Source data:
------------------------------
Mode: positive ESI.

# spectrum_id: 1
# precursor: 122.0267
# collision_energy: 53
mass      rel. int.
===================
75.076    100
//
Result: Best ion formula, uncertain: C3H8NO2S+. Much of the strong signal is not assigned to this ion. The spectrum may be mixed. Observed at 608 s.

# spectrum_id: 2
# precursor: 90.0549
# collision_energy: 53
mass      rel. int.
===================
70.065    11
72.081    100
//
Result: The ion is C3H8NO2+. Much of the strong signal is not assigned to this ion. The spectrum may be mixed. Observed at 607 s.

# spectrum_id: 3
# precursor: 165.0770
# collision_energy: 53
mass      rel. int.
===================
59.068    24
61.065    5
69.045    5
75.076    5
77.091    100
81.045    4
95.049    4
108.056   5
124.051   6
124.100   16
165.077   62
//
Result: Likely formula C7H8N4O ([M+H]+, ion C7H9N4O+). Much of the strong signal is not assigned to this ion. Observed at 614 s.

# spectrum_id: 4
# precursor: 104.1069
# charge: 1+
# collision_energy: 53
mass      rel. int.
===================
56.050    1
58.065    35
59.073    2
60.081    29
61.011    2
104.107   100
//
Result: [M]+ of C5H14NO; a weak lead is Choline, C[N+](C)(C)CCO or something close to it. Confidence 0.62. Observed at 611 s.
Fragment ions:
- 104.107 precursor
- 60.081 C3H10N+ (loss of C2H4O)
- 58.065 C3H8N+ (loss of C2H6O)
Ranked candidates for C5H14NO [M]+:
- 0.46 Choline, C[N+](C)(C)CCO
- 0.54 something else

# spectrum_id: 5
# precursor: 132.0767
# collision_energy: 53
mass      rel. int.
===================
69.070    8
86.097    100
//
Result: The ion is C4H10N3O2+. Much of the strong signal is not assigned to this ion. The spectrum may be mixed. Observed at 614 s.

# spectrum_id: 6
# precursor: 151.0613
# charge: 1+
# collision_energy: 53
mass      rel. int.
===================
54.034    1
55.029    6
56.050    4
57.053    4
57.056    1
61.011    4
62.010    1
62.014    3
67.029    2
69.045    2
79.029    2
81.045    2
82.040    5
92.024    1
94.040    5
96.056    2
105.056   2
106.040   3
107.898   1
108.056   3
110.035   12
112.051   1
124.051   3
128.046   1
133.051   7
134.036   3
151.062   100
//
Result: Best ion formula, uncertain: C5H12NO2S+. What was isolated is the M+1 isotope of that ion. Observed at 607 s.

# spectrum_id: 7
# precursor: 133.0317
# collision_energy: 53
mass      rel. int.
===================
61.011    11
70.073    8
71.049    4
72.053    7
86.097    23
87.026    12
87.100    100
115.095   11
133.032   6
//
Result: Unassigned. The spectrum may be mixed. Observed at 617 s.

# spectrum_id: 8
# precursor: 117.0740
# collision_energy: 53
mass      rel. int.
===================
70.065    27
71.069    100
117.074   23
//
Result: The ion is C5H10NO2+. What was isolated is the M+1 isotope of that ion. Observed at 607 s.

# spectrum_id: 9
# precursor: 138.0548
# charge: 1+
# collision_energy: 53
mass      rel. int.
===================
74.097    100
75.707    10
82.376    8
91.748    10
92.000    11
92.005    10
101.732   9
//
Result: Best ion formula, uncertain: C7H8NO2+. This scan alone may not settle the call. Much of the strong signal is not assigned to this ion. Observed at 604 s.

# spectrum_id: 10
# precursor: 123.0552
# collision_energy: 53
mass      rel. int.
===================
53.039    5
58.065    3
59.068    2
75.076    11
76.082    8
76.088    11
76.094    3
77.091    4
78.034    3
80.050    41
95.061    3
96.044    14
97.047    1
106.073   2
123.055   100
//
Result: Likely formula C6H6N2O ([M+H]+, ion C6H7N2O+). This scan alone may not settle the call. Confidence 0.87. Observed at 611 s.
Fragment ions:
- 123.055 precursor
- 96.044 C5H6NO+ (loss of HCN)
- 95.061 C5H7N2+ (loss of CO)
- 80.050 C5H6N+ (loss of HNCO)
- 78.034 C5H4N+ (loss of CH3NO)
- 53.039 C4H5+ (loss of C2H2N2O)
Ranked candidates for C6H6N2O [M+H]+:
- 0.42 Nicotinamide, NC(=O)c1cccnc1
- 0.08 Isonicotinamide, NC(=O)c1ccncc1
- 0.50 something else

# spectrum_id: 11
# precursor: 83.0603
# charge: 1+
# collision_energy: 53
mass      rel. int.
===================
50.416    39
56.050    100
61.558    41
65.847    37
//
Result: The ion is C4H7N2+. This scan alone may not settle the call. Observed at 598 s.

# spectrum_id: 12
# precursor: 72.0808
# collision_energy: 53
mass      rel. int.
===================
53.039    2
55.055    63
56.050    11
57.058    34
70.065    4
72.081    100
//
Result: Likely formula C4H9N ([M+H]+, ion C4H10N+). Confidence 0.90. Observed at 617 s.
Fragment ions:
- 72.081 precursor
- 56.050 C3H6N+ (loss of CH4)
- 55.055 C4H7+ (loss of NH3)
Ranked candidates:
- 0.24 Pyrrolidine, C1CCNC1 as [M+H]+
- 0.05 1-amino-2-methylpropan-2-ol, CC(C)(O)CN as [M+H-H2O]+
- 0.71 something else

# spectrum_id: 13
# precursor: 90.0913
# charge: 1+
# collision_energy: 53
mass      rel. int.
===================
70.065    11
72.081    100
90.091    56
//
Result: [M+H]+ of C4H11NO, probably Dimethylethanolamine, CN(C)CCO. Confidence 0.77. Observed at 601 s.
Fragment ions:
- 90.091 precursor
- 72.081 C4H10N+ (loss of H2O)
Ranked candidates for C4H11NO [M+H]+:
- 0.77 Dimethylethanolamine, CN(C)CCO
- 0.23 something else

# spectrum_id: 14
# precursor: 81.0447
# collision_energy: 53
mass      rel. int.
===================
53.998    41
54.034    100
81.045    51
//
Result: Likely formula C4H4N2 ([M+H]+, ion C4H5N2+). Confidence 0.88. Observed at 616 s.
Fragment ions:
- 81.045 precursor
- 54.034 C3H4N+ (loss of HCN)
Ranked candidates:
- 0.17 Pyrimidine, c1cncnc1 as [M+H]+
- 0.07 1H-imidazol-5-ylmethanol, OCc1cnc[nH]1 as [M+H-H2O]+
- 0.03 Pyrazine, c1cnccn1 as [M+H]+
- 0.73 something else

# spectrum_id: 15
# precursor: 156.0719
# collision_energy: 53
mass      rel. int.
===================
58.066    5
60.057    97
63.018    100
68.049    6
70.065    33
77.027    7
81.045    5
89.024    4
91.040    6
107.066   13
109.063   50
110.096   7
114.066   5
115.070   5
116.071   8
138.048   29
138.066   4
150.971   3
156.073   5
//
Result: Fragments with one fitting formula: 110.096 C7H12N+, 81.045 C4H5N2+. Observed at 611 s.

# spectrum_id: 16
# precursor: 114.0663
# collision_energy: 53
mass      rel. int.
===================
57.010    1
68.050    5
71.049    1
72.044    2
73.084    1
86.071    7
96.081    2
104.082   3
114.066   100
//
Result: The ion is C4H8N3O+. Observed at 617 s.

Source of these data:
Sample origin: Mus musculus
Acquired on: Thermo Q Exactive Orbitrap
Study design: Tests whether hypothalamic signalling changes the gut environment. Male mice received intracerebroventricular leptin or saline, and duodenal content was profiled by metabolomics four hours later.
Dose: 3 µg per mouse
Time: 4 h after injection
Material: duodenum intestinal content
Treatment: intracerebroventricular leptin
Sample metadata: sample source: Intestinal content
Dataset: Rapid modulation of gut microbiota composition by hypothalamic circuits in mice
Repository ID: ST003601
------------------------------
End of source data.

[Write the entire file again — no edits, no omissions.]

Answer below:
Mode: positive ESI.

# spectrum_id: 1
# precursor: 122.0267
# collision_energy: 53
mass      rel. int.
===================
75.076    100
//
Result: Best ion formula, uncertain: C3H8NO2S+. Much of the strong signal is not assigned to this ion. The spectrum may be mixed. Observed at 608 s.

# spectrum_id: 2
# precursor: 90.0549
# collision_energy: 53
mass      rel. int.
===================
70.065    11
72.081    100
//
Result: The ion is C3H8NO2+. Much of the strong signal is not assigned to this ion. The spectrum may be mixed. Observed at 607 s.

# spectrum_id: 3
# precursor: 165.0770
# collision_energy: 53
mass      rel. int.
===================
59.068    24
61.065    5
69.045    5
75.076    5
77.091    100
81.045    4
95.049    4
108.056   5
124.051   6
124.100   16
165.077   62
//
Result: Likely formula C7H8N4O ([M+H]+, ion C7H9N4O+). Much of the strong signal is not assigned to this ion. Observed at 614 s.

# spectrum_id: 4
# precursor: 104.1069
# charge: 1+
# collision_energy: 53
mass      rel. int.
===================
56.050    1
58.065    35
59.073    2
60.081    29
61.011    2
104.107   100
//
Result: [M]+ of C5H14NO; a weak lead is Choline, C[N+](C)(C)CCO or something close to it. Confidence 0.62. Observed at 611 s.
Fragment ions:
- 104.107 precursor
- 60.081 C3H10N+ (loss of C2H4O)
- 58.065 C3H8N+ (loss of C2H6O)
Ranked candidates for C5H14NO [M]+:
- 0.46 Choline, C[N+](C)(C)CCO
- 0.54 something else

# spectrum_id: 5
# precursor: 132.0767
# collision_energy: 53
mass      rel. int.
===================
69.070    8
86.097    100
//
Result: The ion is C4H10N3O2+. Much of the strong signal is not assigned to this ion. The spectrum may be mixed. Observed at 614 s.

# spectrum_id: 6
# precursor: 151.0613
# charge: 1+
# collision_energy: 53
mass      rel. int.
===================
54.034    1
55.029    6
56.050    4
57.053    4
57.056    1
61.011    4
62.010    1
62.014    3
67.029    2
69.045    2
79.029    2
81.045    2
82.040    5
92.024    1
94.040    5
96.056    2
105.056   2
106.040   3
107.898   1
108.056   3
110.035   12
112.051   1
124.051   3
128.046   1
133.051   7
134.036   3
151.062   100
//
Result: Best ion formula, uncertain: C5H12NO2S+. What was isolated is the M+1 isotope of that ion. Observed at 607 s.

# spectrum_id: 7
# precursor: 133.0317
# collision_energy: 53
mass      rel. int.
===================
61.011    11
70.073    8
71.049    4
72.053    7
86.097    23
87.026    12
87.100    100
115.095   11
133.032   6
//
Result: Unassigned. The spectrum may be mixed. Observed at 617 s.

# spectrum_id: 8
# precursor: 117.0740
# collision_energy: 53
mass      rel. int.
===================
70.065    27
71.069    100
117.074   23
//
Result: The ion is C5H10NO2+. What was isolated is the M+1 isotope of that ion. Observed at 607 s.

# spectrum_id: 9
# precursor: 138.0548
# charge: 1+
# collision_energy: 53
mass      rel. int.
===================
74.097    100
75.707    10
82.376    8
91.748    10
92.000    11
92.005    10
101.732   9
//
Result: Best ion formula, uncertain: C7H8NO2+. This scan alone may not settle the call. Much of the strong signal is not assigned to this ion. Observed at 604 s.

# spectrum_id: 10
# precursor: 123.0552
# collision_energy: 53
mass      rel. int.
===================
53.039    5
58.065    3
59.068    2
75.076    11
76.082    8
76.088    11
76.094    3
77.091    4
78.034    3
80.050    41
95.061    3
96.044    14
97.047    1
106.073   2
123.055   100
//
Result: Likely formula C6H6N2O ([M+H]+, ion C6H7N2O+). This scan alone may not settle the call. Confidence 0.87. Observed at 611 s.
Fragment ions:
- 123.055 precursor
- 96.044 C5H6NO+ (loss of HCN)
- 95.061 C5H7N2+ (loss of CO)
- 80.050 C5H6N+ (loss of HNCO)
- 78.034 C5H4N+ (loss of CH3NO)
- 53.039 C4H5+ (loss of C2H2N2O)
Ranked candidates for C6H6N2O [M+H]+:
- 0.42 Nicotinamide, NC(=O)c1cccnc1
- 0.08 Isonicotinamide, NC(=O)c1ccncc1
- 0.50 something else

# spectrum_id: 11
# precursor: 83.0603
# charge: 1+
# collision_energy: 53
mass      rel. int.
===================
50.416    39
56.050    100
61.558    41
65.847    37
//
Result: The ion is C4H7N2+. This scan alone may not settle the call. Observed at 598 s.

# spectrum_id: 12
# precursor: 72.0808
# collision_energy: 53
mass      rel. int.
===================
53.039    2
55.055    63
56.050    11
57.058    34
70.065    4
72.081    100
//
Result: Likely formula C4H9N ([M+H]+, ion C4H10N+). Confidence 0.90. Observed at 617 s.
Fragment ions:
- 72.081 precursor
- 56.050 C3H6N+ (loss of CH4)
- 55.055 C4H7+ (loss of NH3)
Ranked candidates:
- 0.24 Pyrrolidine, C1CCNC1 as [M+H]+
- 0.05 1-amino-2-methylpropan-2-ol, CC(C)(O)CN as [M+H-H2O]+
- 0.71 something else

# spectrum_id: 13
# precursor: 90.0913
# charge: 1+
# collision_energy: 53
mass      rel. int.
===================
70.065    11
72.081    100
90.091    56
//
Result: [M+H]+ of C4H11NO, probably Dimethylethanolamine, CN(C)CCO. Confidence 0.77. Observed at 601 s.
Fragment ions:
- 90.091 precursor
- 72.081 C4H10N+ (loss of H2O)
Ranked candidates for C4H11NO [M+H]+:
- 0.77 Dimethylethanolamine, CN(C)CCO
- 0.23 something else

# spectrum_id: 14
# precursor: 81.0447
# collision_energy: 53
mass      rel. int.
===================
53.998    41
54.034    100
81.045    51
//
Result: Likely formula C4H4N2 ([M+H]+, ion C4H5N2+). Confidence 0.88. Observed at 616 s.
Fragment ions:
- 81.045 precursor
- 54.034 C3H4N+ (loss of HCN)
Ranked candidates:
- 0.17 Pyrimidine, c1cncnc1 as [M+H]+
- 0.07 1H-imidazol-5-ylmethanol, OCc1cnc[nH]1 as [M+H-H2O]+
- 0.03 Pyrazine, c1cnccn1 as [M+H]+
- 0.73 something else

# spectrum_id: 15
# precursor: 156.0719
# collision_energy: 53
mass      rel. int.
===================
58.066    5
60.057    97
63.018    100
68.049    6
70.065    33
77.027    7
81.045    5
89.024    4
91.040    6
107.066   13
109.063   50
110.096   7
114.066   5
115.070   5
116.071   8
138.048   29
138.066   4
150.971   3
156.073   5
//
Result: Fragments with one fitting formula: 110.096 C7H12N+, 81.045 C4H5N2+. Observed at 611 s.

# spectrum_id: 16
# precursor: 114.0663
# collision_energy: 53
mass      rel. int.
===================
57.010    1
68.050    5
71.049    1
72.044    2
73.084    1
86.071    7
96.081    2
104.082   3
114.066   100
//
Result: The ion is C4H8N3O+. Observed at 617 s.

Source of these data:
Sample origin: Mus musculus
Acquired on: Thermo Q Exactive Orbitrap
Study design: Tests whether hypothalamic signalling changes the gut environment. Male mice received intracerebroventricular leptin or saline, and duodenal content was profiled by metabolomics four hours later.
Dose: 3 µg per mouse
Time: 4 h after injection
Material: duodenum intestinal content
Treatment: intracerebroventricular leptin
Sample metadata: sample source: Intestinal content
Dataset: Rapid modulation of gut microbiota composition by hypothalamic circuits in mice
Repository ID: ST003601